Whereas love is necessary and awesome, unfortunately it is not sufficient by itself to make for a healthy-enough relationship where two people can be happy enough.
Beyond love, another thing that a relationship needs in order to work, is trust. When trust is betrayed, as it sometimes is in relationships, it needs to be repaired and rebuilt. If there is no hope for rebuilt trust, all the love in the world isn’t going to make up for the essential trust that is needed.
Being able to communicate effectively is another thing that a relationship needs. To be able to listen, understand, validate, empathize, and apologize are very helpful skills in a relationship, as are being able to express oneself calmly without blame.
Sometimes people find themselves chronically extremely unhappy in an unhealthy relationship but feel compelled to stay in it because “we love each other”. As well as the love, there needs to be some realistic hope that things can get better with working on it. Unfortunately, two people can love each other a lot and yet both be miserable together.
There is no relationship, from very dysfunctional to very healthy, that is all good or all bad. There is always some good, and there is always some bad. Therefore, being able to identify some good is not a good reason to stay in a relationship that is mostly bad, a relationship where there is no realistic hope of things becoming “good enough”. Everybody deserves “more than crumbs”.
Because ending a relationship is a big decision, it should not be made impulsively from a place of anger. Rather, from a calm place, one needs to reflect on the relationship from a distance and with objectivity, to determine if there is realistic hope for things to improve enough, what is needed, and if one has energy to invest on working on it. This process needs to be repeated over some time; in other words one needs to “sleep on it”.
Some people have trouble ending a relationship because of fear of being on their own. They often equate being single with being unloveable/unloved. This is completely untrue. You are loveable, loved, and good enough whether you are in a romantic relationship or not. You are whole and complete whether you are in a romantic relationship or not.
Sometimes people stay in a relationship even though they don’t want to stay in it. It may be because of feeling guilty to leave, or fear of hurting the other person. These, too, are not good reasons for staying in a relationship. Staying for the wrong reasons can result in more hurt down the road. You wouldn’t leave a relationship in order to hurt someone. You would only be going separate ways because you don’t believe you can be happy in that relationship. Feeling that way does not make you a bad person. You can communicate in a kind and loving way. The involvement of pain and sadness does not make a decision a wrong one. Sometimes, a person doesn’t want to end a relationship unless the partner agrees with him/her. The partner may be in a different place. It is OK to agree to disagree. Again, you are not a bad person to feel the way you do. It is OK for it to be a unilateral decision.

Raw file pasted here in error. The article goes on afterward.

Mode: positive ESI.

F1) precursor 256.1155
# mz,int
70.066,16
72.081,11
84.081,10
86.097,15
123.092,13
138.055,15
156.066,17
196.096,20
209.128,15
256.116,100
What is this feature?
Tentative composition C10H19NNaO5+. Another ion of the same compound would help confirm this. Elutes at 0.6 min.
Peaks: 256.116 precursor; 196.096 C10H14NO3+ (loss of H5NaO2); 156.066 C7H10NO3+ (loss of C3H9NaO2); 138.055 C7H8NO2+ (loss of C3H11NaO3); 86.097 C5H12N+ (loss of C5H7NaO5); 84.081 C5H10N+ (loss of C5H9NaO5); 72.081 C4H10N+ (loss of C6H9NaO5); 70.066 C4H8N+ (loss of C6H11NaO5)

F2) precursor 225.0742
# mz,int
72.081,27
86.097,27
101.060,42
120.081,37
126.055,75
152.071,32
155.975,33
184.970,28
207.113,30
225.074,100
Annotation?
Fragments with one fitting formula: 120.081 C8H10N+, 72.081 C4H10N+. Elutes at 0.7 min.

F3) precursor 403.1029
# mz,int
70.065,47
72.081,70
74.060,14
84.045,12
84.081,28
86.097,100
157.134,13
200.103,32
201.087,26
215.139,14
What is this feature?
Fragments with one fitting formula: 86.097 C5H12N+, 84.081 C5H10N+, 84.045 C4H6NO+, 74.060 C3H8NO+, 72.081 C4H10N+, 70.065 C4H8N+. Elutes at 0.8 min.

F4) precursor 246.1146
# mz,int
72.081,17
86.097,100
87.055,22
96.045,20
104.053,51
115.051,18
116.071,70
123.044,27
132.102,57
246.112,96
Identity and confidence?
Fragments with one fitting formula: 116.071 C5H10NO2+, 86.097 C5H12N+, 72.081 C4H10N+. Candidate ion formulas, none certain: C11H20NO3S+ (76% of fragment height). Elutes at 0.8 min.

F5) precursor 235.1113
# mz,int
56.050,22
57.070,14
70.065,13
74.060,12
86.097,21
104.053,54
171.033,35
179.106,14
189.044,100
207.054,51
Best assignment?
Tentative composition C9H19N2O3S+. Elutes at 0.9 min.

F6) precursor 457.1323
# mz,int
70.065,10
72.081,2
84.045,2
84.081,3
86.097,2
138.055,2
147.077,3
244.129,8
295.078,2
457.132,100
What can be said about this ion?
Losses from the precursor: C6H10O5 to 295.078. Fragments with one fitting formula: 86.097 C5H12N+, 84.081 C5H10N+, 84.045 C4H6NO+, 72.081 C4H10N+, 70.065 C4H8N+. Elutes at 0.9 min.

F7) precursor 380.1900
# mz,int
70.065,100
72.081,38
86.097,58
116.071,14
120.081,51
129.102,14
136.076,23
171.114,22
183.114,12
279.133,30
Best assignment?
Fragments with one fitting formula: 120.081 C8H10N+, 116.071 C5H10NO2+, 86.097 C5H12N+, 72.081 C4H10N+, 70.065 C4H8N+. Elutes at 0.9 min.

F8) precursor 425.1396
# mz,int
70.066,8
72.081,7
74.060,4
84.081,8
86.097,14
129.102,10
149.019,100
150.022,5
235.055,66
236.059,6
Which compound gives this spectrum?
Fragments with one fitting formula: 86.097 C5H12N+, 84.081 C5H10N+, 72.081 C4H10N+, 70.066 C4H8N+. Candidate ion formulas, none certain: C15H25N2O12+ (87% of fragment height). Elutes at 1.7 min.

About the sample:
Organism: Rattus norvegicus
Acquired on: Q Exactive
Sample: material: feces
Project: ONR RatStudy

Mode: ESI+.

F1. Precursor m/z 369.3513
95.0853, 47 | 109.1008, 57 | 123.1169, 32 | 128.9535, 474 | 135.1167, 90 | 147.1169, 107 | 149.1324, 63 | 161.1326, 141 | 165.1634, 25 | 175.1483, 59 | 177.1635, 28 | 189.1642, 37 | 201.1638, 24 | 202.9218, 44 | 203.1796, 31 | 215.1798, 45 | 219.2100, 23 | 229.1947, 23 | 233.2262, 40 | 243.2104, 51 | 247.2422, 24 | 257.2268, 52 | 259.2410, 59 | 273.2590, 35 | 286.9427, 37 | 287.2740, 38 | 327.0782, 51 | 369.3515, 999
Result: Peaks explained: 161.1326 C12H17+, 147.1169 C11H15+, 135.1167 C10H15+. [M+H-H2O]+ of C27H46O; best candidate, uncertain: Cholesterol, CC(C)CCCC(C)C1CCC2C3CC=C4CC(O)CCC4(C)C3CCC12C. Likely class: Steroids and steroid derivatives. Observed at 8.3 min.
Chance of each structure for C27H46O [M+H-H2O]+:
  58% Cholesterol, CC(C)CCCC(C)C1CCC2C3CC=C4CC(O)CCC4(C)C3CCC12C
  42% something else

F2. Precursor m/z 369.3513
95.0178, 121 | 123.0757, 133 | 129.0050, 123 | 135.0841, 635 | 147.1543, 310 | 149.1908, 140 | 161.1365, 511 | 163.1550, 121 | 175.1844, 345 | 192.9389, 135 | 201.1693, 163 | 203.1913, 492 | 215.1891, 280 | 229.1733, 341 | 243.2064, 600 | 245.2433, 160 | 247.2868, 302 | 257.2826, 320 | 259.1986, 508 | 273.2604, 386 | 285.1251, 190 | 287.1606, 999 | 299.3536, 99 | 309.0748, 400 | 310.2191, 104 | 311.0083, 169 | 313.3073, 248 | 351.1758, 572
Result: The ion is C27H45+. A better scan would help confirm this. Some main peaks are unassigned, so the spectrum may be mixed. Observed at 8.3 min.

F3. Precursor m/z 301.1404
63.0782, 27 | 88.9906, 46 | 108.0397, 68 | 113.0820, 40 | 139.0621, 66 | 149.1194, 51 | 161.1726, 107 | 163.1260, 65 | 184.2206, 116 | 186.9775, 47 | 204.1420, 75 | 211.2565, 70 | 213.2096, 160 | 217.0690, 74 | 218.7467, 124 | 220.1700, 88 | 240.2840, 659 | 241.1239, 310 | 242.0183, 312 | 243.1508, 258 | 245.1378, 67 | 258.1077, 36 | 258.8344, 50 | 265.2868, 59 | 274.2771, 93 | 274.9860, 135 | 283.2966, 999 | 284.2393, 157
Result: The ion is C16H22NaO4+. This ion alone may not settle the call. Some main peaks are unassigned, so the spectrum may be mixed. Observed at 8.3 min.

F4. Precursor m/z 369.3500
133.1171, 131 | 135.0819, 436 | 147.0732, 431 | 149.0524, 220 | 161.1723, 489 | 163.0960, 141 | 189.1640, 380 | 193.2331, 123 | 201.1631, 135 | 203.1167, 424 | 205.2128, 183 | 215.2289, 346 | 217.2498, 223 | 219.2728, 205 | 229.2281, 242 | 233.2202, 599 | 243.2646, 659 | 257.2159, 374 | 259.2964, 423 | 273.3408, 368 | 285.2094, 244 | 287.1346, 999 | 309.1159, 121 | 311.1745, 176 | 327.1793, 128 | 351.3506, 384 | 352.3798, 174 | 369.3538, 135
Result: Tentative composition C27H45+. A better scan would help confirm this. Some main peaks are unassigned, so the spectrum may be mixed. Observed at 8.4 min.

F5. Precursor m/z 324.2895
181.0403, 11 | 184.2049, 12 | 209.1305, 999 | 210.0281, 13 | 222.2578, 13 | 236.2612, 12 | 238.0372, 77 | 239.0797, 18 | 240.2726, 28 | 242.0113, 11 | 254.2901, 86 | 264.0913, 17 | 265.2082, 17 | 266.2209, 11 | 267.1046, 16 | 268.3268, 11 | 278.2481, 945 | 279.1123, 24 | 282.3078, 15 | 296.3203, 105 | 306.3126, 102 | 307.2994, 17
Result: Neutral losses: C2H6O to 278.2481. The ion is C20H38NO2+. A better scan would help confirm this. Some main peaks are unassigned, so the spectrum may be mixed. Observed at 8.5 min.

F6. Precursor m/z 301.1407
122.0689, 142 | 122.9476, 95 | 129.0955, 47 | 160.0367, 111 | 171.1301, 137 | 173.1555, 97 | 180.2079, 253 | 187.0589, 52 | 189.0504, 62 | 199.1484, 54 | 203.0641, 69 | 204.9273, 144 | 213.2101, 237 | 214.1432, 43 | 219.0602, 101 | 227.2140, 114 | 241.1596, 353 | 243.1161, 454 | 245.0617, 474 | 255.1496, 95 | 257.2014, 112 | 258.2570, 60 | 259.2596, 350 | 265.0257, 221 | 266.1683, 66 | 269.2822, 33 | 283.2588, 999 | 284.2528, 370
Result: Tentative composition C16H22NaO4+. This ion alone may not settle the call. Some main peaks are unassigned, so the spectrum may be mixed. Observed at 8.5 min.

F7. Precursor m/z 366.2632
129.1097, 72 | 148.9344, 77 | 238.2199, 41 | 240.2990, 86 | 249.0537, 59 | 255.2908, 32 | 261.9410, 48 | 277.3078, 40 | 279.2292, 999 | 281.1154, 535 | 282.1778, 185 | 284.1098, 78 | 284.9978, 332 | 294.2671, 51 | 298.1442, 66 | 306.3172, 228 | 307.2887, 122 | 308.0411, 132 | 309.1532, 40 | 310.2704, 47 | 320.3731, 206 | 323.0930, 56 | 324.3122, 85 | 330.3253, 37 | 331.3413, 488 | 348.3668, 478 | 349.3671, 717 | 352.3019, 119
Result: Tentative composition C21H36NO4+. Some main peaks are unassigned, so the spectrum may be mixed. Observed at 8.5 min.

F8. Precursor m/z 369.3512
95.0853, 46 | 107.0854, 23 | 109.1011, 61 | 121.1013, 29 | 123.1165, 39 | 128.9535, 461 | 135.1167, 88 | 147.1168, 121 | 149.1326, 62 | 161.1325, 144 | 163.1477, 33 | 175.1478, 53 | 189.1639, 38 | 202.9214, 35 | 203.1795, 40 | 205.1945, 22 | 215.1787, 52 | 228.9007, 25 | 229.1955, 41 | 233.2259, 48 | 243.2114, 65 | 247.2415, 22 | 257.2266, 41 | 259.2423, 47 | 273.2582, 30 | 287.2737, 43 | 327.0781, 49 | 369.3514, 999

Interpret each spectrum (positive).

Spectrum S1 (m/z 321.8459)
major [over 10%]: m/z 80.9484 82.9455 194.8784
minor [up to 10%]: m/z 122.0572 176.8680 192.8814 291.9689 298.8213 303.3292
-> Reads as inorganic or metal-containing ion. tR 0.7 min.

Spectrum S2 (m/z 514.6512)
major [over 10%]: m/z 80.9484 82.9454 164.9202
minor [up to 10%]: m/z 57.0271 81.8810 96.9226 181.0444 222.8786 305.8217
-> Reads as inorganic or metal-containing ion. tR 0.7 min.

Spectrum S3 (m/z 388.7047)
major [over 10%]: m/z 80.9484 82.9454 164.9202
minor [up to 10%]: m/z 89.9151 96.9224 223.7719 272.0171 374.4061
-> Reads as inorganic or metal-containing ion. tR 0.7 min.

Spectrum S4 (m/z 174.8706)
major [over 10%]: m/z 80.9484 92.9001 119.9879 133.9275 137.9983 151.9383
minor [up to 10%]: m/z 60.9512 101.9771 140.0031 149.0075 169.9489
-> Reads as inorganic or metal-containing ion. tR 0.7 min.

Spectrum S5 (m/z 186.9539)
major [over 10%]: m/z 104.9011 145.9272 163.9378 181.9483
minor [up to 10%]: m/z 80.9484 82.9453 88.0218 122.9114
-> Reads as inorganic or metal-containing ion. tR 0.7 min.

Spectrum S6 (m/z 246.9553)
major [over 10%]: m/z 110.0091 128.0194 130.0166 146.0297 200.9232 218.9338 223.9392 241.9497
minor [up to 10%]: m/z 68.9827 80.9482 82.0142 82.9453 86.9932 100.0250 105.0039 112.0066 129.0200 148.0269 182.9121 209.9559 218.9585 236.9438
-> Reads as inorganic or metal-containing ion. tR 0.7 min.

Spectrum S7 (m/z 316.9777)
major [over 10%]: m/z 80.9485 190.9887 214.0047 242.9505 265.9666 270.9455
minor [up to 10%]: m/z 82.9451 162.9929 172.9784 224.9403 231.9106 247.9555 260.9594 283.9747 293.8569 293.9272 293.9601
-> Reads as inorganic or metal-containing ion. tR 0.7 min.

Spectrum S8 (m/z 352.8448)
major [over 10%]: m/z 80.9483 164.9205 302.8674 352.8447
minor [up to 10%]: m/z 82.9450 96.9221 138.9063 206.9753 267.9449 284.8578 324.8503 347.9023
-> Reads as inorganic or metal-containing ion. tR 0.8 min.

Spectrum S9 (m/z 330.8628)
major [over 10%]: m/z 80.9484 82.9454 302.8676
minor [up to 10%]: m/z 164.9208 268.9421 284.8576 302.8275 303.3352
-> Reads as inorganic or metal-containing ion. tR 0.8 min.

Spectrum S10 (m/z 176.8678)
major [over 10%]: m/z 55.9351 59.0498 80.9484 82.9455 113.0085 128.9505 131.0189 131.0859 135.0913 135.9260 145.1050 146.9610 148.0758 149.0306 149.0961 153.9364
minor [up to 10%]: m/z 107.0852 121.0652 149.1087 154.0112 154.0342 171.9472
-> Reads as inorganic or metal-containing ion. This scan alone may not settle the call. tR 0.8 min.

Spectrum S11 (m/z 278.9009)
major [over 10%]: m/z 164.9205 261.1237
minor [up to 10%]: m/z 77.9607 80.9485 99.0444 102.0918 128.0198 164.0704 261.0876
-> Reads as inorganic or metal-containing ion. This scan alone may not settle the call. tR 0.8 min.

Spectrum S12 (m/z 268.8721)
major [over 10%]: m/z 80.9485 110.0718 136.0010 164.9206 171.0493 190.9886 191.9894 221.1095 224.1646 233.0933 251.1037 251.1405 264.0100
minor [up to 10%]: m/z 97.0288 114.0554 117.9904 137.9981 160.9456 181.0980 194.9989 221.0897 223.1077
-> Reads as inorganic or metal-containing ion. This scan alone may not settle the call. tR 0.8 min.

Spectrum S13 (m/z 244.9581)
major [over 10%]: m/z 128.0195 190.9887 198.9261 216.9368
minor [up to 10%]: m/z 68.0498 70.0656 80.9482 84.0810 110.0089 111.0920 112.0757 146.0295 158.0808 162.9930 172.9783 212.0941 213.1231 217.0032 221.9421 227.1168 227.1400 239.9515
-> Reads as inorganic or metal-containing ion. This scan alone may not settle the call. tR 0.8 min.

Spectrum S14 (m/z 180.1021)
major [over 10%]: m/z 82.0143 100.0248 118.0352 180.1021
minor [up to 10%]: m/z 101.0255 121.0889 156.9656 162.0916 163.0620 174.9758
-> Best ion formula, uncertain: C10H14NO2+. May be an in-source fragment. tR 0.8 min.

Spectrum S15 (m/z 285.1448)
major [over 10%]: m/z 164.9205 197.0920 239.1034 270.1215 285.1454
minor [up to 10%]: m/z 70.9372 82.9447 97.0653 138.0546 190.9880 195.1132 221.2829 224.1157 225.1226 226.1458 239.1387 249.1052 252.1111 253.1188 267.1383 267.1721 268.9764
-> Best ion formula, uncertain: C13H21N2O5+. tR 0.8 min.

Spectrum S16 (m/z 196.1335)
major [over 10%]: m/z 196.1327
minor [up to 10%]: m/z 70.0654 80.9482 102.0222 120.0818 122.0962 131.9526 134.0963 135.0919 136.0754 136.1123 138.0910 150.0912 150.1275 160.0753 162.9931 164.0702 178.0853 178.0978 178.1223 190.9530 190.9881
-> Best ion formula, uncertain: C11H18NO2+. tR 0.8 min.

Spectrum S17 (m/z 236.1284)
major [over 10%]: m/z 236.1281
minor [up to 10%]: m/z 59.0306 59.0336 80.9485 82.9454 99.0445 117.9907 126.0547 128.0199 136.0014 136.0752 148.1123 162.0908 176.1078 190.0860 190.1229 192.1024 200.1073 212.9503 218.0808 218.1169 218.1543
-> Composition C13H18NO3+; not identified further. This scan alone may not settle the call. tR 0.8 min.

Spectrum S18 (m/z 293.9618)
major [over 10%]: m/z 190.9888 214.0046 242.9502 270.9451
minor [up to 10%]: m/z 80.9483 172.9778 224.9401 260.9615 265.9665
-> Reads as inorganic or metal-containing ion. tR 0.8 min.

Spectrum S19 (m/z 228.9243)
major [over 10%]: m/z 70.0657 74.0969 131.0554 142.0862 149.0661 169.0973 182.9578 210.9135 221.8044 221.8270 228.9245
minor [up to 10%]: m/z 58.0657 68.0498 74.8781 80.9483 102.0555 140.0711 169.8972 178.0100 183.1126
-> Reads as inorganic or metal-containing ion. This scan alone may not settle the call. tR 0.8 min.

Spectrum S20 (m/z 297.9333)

Long term relationships are always challenging at some time. One needs a sense of commitment to work through the challenges and difficulties that come along. As long as there is hope for improvement, it is great to keep working on improving a relationship. It is an ongoing journey.
Trouble in relationships is a frequent contributor to people’s unhappiness. Also, trouble in a marriage often negatively affects kids’ wellbeing. Because your happiness is important, it is worth working on your relationships rather than just letting problems remain unresolved.
Not attending to your relationship on a regular basis is like never doing any maintenance on your car. It’s not surprising to find either the car or the relationship no longer working down the road. Real relationships are not like those portrayed in Hollywood or fairy tales, where love is enough and they live happily ever after. Real relationships are challenging and need ongoing work. There is a Sufi blessing at weddings that goes: “May your troubles begin”. This is not a curse, but rather an acknowledgement of reality, with an understanding that with overcoming those troubles, the newlyweds will grow, as will their relationship.
Here are some ways of working on your relationship: Work on giving your partner what you are needing. Chances are that your partner is also needing the same things. And you’ll find yourself getting those things yourself. Try to be generous of spirit, and do or say loving things. Express appreciation, even for little things. Try your best to live by the Golden Rule: treat your partner the way you would like to be treated. It is very helpful to communicate your feelings, needs, and requests calmly.
These recommendations are applicable to other kind of relationships as well. Obviously help from a professional is also available. Professionals are all people and none is the same as another. So if one wasn’t a good fit for you, another one could be.
Contrary to what one might wish, problems do not tend to spontaneously disappear. Instead, a gulf between two people can grow as unaddressed problems accumulate. You don’t want to let that happen to you and your relationships. Fortunately there is a great deal you can do to make things much better for you, the other person, and the space between the two of you.